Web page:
Date: Thu, 10 Sep 92 14:31:43 CDT From: bliss at csrd.uiuc.edu (Brian Bliss) Subject: malt (attn: Tim Norris) >I think Tim Norris deserves a metal for making the Belgium malt >available to homebrewers. I was told when I was in Germany a few I must have missed that digest, tossed it out due to backlog, or simply forgotten the article. Can you re-post and addres/phone number, & maybe prices? bb Return to table of contents
Date: Thu, 10 Sep 92 12:33:29 PDT From: bryan at tekgen.bv.tek.com Subject: Baderbrau Pilsner A little over a year ago at the Oregon Brew Festival, I had a pilsner which I believe was made by Baderbrau. It seems like the guy who started it/brewmaster had worked for a major brewery in the US, but was from Czechoslovakia. It was excellent! Very Refreshing! I just bought a used freezer for brewing in and have a Hunter Airstat on the way, so my thoughts are turning to brewing something like it. Can anyone tell me what style of a beer this is? Referring to Zymurgy I see a "Classic Pilsner" and a "German Pilsner". What beer from a major brewery would approximiate it? The idea being it is easier to find out information about a more widely known beer. Anyone have any all-grain recipies for a beer like this one? This is really reaching, but does anyone know what the OG, SG, bittering units and type of hops used for bittering and finishing are? This is really my day for questions, but are Saaz hops grown in the US? Is there a "Saaz type" hop grown in the US? Thanks, Bryan Olson bryan at tekgen.bv.tek.com Return to table of contents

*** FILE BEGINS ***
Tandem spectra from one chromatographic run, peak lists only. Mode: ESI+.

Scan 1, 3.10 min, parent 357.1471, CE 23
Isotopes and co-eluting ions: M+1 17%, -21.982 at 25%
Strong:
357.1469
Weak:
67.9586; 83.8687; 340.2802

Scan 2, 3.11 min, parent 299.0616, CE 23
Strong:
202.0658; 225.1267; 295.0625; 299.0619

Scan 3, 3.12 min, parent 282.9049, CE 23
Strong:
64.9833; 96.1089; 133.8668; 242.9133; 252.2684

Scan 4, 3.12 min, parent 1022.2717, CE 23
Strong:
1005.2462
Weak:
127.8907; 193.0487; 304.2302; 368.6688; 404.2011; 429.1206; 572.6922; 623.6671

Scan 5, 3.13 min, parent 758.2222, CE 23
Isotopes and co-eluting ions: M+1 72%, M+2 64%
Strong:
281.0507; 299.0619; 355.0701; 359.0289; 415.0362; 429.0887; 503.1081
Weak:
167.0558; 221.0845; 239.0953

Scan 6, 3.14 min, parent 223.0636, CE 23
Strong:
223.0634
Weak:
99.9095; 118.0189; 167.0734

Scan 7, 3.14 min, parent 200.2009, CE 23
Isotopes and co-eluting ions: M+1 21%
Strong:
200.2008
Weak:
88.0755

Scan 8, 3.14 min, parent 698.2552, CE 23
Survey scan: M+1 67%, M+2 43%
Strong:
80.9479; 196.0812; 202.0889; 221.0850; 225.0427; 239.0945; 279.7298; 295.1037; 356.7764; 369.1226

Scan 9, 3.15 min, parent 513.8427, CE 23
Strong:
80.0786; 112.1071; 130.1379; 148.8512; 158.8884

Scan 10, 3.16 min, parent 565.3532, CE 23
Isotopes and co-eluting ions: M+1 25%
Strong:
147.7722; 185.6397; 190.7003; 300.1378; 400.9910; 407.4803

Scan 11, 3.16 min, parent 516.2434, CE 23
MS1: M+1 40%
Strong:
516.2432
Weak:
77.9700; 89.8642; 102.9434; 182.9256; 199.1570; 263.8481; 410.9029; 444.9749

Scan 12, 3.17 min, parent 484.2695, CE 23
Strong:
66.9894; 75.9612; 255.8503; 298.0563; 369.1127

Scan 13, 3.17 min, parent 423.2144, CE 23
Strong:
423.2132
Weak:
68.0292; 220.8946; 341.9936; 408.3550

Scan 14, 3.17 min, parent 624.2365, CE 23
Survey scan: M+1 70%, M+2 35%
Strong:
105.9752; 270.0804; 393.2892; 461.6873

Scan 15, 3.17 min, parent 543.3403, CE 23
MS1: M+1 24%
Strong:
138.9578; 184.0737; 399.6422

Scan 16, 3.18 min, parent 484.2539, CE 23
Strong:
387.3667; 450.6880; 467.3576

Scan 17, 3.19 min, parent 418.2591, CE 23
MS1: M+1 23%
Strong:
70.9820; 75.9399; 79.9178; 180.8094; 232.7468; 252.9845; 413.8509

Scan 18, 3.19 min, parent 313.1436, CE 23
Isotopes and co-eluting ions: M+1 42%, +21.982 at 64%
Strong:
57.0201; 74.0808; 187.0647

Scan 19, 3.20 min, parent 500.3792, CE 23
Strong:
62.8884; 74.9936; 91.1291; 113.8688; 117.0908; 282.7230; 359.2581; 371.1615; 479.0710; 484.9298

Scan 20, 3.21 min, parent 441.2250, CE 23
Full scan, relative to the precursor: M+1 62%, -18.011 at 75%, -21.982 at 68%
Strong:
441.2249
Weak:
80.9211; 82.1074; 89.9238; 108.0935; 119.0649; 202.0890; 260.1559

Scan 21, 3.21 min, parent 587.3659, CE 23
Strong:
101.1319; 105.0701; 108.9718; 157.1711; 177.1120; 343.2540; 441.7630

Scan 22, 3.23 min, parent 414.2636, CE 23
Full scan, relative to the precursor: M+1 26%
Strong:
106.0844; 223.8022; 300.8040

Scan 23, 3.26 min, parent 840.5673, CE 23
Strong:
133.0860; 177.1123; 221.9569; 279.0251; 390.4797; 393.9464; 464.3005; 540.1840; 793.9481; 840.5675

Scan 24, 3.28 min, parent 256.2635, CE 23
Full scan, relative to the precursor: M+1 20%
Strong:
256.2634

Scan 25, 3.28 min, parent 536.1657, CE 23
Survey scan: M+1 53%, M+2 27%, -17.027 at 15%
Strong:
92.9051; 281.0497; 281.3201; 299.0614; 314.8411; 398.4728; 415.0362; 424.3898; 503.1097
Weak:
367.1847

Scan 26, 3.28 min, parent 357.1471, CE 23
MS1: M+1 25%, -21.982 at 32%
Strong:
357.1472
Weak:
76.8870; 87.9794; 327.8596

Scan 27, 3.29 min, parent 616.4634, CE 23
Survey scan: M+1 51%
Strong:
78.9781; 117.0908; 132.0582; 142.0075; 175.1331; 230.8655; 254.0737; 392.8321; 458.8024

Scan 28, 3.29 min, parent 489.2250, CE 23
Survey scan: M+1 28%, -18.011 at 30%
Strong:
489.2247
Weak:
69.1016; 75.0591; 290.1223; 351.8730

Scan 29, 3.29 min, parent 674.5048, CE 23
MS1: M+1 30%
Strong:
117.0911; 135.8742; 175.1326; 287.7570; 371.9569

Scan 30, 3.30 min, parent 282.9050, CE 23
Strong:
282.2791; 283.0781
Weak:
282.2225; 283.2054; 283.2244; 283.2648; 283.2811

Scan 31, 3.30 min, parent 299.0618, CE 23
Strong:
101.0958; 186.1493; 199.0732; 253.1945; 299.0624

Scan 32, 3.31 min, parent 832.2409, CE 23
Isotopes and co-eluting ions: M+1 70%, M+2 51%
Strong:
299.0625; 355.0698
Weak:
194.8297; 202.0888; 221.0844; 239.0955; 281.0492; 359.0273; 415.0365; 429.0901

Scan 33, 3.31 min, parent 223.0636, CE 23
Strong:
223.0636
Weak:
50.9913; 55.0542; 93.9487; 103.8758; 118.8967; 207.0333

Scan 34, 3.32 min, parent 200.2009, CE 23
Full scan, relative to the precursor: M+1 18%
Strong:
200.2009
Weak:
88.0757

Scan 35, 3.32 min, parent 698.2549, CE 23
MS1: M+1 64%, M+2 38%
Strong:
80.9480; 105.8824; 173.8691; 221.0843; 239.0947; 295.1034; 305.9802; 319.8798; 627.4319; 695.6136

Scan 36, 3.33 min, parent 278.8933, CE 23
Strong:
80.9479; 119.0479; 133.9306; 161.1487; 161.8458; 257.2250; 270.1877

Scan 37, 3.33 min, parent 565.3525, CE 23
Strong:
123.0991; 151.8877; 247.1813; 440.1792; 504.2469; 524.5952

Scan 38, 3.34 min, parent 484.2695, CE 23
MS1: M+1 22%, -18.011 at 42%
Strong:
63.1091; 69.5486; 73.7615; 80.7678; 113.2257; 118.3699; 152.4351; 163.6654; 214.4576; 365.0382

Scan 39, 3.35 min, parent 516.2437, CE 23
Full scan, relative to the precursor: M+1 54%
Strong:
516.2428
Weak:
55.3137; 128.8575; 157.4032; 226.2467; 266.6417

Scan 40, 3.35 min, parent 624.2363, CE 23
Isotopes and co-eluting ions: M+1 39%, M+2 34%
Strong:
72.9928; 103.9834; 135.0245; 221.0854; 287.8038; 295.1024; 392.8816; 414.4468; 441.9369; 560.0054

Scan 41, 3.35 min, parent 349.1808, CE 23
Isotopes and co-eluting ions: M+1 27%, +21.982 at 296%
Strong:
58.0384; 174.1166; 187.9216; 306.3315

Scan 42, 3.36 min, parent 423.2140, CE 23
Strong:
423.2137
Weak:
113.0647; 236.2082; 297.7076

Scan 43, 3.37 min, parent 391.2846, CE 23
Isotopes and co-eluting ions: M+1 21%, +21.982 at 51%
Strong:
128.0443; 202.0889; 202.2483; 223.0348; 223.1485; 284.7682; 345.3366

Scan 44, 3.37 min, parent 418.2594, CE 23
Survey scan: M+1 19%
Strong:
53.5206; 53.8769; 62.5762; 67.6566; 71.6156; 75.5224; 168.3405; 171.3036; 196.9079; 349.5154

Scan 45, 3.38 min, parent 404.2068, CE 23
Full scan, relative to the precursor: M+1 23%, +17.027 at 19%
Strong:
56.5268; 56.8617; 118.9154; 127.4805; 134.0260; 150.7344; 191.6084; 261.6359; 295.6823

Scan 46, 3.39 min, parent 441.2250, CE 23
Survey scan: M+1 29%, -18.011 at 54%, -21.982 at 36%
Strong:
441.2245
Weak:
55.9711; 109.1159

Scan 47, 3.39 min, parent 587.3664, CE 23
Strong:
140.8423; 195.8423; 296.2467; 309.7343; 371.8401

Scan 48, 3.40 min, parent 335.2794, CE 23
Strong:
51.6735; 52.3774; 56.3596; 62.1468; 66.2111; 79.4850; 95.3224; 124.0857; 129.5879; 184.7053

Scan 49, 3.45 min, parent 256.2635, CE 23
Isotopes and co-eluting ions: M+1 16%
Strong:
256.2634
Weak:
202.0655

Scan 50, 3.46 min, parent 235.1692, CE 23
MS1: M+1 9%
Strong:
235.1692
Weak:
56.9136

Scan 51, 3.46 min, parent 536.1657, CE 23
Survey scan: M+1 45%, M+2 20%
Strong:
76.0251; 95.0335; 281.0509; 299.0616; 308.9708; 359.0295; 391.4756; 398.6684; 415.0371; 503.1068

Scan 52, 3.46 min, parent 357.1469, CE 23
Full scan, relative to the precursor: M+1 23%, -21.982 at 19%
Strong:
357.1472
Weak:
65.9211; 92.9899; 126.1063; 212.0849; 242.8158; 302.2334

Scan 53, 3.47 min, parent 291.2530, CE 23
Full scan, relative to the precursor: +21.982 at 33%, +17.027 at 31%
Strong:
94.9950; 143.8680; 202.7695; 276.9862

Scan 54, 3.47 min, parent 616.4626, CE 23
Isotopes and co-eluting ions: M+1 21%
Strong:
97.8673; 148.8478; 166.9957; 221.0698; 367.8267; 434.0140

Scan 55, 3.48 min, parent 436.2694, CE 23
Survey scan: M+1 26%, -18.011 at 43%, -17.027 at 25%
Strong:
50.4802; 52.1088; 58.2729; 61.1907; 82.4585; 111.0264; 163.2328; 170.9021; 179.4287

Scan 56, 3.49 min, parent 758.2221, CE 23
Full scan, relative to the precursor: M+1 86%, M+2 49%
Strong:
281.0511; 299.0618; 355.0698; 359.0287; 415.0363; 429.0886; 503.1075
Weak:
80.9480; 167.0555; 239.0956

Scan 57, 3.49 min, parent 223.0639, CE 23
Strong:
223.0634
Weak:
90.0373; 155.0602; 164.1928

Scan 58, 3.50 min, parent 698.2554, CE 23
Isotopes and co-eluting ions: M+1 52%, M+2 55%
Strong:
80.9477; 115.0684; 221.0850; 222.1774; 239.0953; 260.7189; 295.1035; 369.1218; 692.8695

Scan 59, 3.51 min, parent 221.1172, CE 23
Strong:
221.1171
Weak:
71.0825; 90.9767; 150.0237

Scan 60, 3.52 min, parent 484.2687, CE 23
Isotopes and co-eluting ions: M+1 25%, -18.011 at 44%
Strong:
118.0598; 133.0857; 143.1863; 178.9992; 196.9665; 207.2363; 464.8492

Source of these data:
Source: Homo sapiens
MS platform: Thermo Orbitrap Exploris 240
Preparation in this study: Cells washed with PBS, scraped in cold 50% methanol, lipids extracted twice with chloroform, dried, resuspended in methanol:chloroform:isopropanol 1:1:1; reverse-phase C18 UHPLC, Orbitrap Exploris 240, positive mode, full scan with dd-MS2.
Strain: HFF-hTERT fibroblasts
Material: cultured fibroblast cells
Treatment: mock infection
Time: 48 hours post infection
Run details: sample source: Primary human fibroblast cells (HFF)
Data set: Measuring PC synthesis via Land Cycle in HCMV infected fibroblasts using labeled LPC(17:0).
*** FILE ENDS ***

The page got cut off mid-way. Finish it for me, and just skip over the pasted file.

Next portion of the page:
Date: Thu, 10 Sep 1992 15:54:20 -0400 (EDT) From: R_GELINAS at UNHH.UNH.EDU (Russ Gelinas) Subject: beatles and hops Tom Rush posted a great list of hops yields in New England, and mentioned that the Japanese Beetles ate some varieties, but not others. I've noticed the same thing; they destroyed a Hallertaur, but barely touched the Cascades just a couple of feet away. Tom, do you have more info you could post on just which varieties the beetles liked, and which they didn't? Sure would make my summers easier if I didn't have to deal with the JB's. Russ Return to table of contents